Why would Philip be hesitant to just run over and introduce these Greeks to Jesus? Because several times in His ministry, Christ said, “I’m not sent but to the lost sheep of the house of Israel.” He indicated that He shouldn’t take the children’s bread and give it to the puppies, so there was indication that they could maybe think, I don’t know if it’s okay or kosher for us to introduce Jesus to these Gentiles, so he goes to Andrew. This is kind of cool because Andrew, if you know the story of Andrew, is known as the friendly disciple. Why? Because every time Andrew is mentioned in the Bible, he’s bringing someone to Jesus. The first time, he’s bringing his own brother here, Philip**(**Peter?), he went to Philip**(**Peter?) and said, “Come, we’ve found the Messiah,” and brings him to Jesus. Then, when Jesus fed the multitudes in northern Galilee, and found the little boy with the bread and the fish, guess who brought the little boy to Jesus? It was Andrew. I don’t know if he had him by the shirt or holding him by the collar, “You’re going to share your lunch, kid, whether you like it or not,” you know. He brought the little boy to Jesus. The third time we see Andrew is our text here when he’s bringing these Gentiles to Jesus.

I think that we should all be Andrews. Amen? We should always be seeking to bring people to Jesus, people that have that heart’s cry, “Sir, we would see Jesus.” That should be our desire, that we point and bring other people to Jesus.

In verses 23-36, we see the response to these Greeks. Now, here’s a little interesting point. The Scriptures don’t really tell us if Jesus entertained or met with or talked to these Greeks. Now, He met with the Samaritan woman at the well at Sychar in John 4 and reached out to other Gentiles so we know that Jesus didn’t have a problem with Gentiles, but the passage doesn’t say Jesus talked to them. If He did, the interview isn’t recorded for us, but the response of Jesus to these Greeks wanting to see Him is recorded for us, and that’s what you have beginning in verse 23, “And Jesus answered them, saying,” He’s probably answering Andrew and Philip.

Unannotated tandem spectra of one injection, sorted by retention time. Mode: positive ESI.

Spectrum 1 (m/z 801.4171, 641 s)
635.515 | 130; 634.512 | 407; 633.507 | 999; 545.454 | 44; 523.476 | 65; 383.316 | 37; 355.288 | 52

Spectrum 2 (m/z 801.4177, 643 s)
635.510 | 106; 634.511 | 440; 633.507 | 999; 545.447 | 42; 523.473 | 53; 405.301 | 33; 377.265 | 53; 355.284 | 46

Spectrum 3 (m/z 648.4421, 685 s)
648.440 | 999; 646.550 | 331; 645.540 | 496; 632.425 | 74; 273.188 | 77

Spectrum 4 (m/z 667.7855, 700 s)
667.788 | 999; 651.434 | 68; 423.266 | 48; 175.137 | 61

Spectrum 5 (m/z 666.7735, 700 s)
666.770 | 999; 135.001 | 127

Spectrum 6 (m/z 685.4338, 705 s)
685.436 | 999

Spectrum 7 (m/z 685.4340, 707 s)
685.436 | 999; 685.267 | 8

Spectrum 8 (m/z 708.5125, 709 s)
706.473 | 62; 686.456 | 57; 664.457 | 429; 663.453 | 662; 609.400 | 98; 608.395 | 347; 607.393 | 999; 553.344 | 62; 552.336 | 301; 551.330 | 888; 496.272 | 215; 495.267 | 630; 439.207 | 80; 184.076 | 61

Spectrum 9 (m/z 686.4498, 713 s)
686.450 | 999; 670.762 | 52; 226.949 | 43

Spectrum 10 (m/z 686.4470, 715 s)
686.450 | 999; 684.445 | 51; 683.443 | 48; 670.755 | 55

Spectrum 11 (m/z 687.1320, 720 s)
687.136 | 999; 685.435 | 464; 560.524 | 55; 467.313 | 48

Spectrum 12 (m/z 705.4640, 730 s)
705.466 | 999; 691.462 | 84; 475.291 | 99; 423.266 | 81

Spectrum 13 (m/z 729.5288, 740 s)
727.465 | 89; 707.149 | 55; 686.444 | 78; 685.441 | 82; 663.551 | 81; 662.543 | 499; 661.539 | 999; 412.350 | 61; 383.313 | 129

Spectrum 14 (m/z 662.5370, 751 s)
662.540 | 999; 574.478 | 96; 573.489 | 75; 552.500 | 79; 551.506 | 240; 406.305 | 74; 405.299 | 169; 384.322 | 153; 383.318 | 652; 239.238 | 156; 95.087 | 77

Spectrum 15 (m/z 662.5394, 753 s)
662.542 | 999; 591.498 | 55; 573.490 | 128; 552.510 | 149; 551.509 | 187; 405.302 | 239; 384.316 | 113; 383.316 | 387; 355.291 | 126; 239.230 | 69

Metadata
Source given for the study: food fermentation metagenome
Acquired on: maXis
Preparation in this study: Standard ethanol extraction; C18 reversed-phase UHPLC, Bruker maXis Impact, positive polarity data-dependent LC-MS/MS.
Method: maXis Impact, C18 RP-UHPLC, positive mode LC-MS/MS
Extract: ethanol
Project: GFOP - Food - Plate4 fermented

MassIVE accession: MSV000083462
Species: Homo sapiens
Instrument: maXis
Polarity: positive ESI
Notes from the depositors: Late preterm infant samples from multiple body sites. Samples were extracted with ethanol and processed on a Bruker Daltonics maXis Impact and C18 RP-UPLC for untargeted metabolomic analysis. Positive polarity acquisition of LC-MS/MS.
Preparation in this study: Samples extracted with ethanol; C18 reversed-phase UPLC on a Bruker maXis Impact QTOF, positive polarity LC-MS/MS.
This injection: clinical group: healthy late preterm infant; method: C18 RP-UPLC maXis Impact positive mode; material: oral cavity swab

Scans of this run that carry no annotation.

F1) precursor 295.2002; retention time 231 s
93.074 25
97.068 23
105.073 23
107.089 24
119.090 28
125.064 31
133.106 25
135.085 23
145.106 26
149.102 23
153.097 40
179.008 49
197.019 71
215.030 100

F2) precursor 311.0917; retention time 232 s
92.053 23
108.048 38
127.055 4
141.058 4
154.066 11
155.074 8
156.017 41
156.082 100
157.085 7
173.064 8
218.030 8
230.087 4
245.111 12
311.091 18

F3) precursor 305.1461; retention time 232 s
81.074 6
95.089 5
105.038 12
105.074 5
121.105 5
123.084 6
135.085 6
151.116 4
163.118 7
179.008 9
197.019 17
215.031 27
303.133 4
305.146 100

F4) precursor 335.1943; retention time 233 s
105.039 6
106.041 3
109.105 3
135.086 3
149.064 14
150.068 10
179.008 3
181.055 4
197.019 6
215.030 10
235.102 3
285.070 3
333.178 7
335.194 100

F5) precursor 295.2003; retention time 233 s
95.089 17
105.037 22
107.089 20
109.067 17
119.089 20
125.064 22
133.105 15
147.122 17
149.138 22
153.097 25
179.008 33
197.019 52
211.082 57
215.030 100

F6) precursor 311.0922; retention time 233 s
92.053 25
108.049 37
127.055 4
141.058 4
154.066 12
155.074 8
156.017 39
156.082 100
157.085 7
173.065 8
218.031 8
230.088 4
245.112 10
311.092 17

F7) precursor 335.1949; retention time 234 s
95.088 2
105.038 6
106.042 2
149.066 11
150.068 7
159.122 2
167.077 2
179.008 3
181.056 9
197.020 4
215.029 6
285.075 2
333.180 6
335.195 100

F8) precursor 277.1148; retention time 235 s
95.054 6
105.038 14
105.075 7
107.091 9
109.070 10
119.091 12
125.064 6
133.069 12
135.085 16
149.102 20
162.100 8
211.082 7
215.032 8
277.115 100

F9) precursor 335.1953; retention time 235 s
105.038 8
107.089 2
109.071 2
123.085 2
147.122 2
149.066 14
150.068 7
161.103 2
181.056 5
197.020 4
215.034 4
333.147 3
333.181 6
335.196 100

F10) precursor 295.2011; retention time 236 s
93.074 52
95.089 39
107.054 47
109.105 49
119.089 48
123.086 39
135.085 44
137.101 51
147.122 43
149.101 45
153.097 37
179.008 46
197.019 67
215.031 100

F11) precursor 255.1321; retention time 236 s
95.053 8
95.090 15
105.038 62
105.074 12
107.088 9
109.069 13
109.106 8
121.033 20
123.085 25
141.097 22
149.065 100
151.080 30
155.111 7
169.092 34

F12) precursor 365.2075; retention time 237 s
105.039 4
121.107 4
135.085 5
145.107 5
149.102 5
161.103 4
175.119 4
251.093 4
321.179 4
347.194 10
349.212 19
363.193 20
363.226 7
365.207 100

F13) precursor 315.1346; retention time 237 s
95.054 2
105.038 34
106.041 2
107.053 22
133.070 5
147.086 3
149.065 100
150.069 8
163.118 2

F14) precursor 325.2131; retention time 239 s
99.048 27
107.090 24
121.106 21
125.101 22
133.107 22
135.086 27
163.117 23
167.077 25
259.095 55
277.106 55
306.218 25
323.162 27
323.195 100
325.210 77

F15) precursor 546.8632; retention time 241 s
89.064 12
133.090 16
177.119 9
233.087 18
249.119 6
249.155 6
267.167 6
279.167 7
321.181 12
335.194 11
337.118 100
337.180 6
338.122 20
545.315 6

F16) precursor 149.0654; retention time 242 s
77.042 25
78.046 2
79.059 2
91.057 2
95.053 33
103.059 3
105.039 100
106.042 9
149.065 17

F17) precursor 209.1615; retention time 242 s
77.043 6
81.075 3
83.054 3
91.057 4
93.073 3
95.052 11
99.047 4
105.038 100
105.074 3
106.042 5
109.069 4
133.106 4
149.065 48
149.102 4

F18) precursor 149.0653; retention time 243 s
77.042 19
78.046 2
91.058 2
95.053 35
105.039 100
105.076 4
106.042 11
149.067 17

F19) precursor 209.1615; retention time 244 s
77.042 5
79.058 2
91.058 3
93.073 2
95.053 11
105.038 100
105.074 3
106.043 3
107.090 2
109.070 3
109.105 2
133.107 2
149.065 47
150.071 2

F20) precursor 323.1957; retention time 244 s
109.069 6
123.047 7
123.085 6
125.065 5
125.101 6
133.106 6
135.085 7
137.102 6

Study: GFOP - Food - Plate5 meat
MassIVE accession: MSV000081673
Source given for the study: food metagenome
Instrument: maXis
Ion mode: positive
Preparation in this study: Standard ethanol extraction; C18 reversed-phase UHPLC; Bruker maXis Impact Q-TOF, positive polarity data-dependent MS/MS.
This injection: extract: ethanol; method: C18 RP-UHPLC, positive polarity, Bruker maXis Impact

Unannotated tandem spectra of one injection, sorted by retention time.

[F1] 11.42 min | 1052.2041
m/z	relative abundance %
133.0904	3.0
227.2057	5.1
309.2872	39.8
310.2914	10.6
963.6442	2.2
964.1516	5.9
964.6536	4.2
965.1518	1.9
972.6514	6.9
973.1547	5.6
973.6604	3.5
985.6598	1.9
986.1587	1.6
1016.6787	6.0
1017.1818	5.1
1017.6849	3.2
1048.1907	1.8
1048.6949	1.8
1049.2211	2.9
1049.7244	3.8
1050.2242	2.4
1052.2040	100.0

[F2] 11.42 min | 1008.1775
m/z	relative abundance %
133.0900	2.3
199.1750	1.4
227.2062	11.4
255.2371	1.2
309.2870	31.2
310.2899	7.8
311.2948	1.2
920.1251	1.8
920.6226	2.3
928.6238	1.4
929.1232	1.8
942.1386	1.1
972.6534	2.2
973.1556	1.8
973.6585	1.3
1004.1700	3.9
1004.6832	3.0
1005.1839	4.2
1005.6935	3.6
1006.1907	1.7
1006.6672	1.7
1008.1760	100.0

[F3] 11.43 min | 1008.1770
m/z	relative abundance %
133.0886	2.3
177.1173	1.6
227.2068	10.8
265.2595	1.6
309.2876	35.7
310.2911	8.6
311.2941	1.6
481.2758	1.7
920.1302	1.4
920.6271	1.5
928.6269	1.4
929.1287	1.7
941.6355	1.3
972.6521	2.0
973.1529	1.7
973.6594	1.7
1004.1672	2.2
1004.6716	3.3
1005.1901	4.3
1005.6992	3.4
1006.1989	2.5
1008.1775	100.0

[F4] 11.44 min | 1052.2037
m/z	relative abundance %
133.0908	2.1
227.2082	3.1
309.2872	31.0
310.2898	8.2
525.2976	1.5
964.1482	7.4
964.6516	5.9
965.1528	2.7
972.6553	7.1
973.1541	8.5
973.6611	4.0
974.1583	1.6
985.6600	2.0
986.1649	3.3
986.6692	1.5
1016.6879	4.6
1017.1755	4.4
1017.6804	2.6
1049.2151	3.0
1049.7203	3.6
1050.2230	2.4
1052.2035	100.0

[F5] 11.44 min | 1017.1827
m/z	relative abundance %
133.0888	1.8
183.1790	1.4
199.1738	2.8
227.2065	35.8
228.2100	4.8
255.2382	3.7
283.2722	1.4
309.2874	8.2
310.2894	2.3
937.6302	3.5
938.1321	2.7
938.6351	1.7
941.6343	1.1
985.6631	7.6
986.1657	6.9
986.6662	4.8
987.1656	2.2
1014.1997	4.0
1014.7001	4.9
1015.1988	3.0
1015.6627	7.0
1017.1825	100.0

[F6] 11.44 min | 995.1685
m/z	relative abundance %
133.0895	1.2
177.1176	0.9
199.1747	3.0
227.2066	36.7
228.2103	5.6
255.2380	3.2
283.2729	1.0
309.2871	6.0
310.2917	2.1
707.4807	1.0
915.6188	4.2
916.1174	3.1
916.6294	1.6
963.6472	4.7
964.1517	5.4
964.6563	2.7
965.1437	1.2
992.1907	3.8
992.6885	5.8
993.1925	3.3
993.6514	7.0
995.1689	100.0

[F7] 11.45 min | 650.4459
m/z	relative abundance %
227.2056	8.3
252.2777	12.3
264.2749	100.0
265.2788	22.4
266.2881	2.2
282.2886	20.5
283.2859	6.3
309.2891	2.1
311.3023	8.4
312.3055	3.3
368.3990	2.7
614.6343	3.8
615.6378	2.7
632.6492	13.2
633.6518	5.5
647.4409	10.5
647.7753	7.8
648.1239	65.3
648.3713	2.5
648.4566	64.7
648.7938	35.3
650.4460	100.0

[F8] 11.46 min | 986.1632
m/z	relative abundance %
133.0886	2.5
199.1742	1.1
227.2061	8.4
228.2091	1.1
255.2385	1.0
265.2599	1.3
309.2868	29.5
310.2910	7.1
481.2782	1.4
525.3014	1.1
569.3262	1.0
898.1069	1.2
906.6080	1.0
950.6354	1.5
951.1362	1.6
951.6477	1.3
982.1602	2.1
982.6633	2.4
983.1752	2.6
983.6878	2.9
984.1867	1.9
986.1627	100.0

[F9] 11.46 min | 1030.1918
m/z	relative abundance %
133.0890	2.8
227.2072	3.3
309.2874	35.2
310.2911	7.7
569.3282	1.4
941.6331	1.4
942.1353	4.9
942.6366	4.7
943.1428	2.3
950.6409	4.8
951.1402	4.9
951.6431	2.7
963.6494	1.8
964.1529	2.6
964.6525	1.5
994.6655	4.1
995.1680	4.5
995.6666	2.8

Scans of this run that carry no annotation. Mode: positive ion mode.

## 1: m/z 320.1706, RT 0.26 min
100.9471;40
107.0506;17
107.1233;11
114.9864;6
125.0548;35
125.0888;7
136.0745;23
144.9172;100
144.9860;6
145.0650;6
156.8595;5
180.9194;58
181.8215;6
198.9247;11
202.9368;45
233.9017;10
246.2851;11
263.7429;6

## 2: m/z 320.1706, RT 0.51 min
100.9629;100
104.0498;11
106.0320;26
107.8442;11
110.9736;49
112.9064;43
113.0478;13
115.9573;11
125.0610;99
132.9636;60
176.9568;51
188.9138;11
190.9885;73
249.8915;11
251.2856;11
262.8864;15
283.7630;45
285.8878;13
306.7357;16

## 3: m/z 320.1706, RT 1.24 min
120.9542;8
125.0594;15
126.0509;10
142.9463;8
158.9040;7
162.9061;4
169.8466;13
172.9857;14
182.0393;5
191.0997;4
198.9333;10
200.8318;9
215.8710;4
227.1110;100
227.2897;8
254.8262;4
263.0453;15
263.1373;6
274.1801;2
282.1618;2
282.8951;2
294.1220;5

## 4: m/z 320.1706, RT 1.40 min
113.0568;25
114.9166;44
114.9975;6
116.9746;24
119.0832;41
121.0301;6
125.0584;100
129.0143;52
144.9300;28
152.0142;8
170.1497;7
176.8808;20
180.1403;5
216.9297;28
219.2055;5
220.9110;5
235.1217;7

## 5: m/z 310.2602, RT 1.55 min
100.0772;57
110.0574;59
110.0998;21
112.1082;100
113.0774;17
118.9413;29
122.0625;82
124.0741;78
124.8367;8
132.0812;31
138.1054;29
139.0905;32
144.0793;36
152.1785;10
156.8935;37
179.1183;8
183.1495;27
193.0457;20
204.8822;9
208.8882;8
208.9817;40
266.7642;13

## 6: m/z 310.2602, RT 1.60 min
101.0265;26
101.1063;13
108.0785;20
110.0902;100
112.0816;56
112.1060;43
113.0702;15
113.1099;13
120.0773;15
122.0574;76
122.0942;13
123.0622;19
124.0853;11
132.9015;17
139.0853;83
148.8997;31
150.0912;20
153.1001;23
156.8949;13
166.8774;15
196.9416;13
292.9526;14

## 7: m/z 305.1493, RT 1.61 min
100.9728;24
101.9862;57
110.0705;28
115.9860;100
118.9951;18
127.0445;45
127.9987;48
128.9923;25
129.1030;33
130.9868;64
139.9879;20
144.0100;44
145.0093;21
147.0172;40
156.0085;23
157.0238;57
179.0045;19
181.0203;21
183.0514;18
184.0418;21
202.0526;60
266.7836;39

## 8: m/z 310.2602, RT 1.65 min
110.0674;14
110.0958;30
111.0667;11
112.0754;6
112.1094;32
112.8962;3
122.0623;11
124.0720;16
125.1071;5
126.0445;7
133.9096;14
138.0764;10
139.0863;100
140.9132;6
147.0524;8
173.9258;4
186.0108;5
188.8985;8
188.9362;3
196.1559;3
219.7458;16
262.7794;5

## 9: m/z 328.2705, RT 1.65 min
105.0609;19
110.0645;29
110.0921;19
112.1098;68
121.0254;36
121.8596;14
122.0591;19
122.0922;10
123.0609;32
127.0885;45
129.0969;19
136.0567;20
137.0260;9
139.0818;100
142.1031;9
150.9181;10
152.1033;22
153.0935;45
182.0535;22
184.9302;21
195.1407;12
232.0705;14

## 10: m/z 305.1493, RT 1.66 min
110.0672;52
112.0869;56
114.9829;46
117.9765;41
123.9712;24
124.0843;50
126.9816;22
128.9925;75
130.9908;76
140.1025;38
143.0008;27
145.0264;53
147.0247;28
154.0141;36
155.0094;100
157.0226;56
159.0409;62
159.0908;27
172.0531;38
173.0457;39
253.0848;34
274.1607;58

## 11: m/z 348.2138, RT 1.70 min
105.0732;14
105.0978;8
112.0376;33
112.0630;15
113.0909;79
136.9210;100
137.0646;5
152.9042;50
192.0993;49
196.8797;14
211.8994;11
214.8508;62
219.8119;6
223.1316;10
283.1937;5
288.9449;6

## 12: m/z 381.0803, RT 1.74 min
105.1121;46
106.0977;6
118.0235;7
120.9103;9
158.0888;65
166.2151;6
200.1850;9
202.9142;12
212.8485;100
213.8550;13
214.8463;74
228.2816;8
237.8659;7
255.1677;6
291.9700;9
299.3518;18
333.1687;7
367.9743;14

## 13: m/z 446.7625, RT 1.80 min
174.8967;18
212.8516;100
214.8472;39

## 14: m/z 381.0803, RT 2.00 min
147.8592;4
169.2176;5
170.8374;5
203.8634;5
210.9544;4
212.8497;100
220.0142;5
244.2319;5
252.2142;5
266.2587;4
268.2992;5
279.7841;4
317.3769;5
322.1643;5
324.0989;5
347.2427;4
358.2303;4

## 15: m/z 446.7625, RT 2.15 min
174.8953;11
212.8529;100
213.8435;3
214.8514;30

Here’s how I picture it. I could be wrong, but with a little sanctified imagination I have Jesus addressing Philip and Andrew and the three Greeks or the Gentiles…I don’t know if there were three of them, but a group of these Gentiles, were kind of standing there listening, so they could overhear. I think Jesus was actually talking to His disciples but in order for the Gentiles to hear them as well. His response is amazing. “Jesus answered them, saying, The hour is come,” again, this is the turning point. He knows it’s time to be crucified, “that the Son of man should be glorified. 24 Verily, verily, I say unto you, Except a corn of wheat fall into the ground and die, it abideth alone: but if it die, it bringeth forth much fruit. 25 He that loveth his life shall lose it; and he that hateth his life in this world shall keep it unto life eternal. 26 If any man serve me, let him follow me; and where I am, there shall also my servant be: if any man serve me, him will my Father honour.”

The dialogue goes on where Jesus explains these things, but I want you to notice here, that Jesus starts with a parable. It’s a different parable of a sort. Some think it be an allegory or a metaphor. Some have called it an illustration, but He’s answering the issues that are going on right now that He’s coming to the cross and the fact that these Greeks or Gentiles wanted to see Him. He said, “Verily, verily,” truly, truly, “I say unto you, Except,” here’s an exception and the parable, “a corn of wheat,” or a grain or kernel of wheat, has to “fall into the ground and die,” if it doesn’t die then, “it abideth alone: but if it die, it bringeth forth much fruit,” and then He describes what that means, “He that loveth his life shall lose it; and he that hateth his life in this world shall keep it unto life eternal. 26 If any man serve me, let him follow me; and where I am, there shall also my servant be: if any man serve me, him will my Father honour.” Basically, He’s telling this little story about a seed.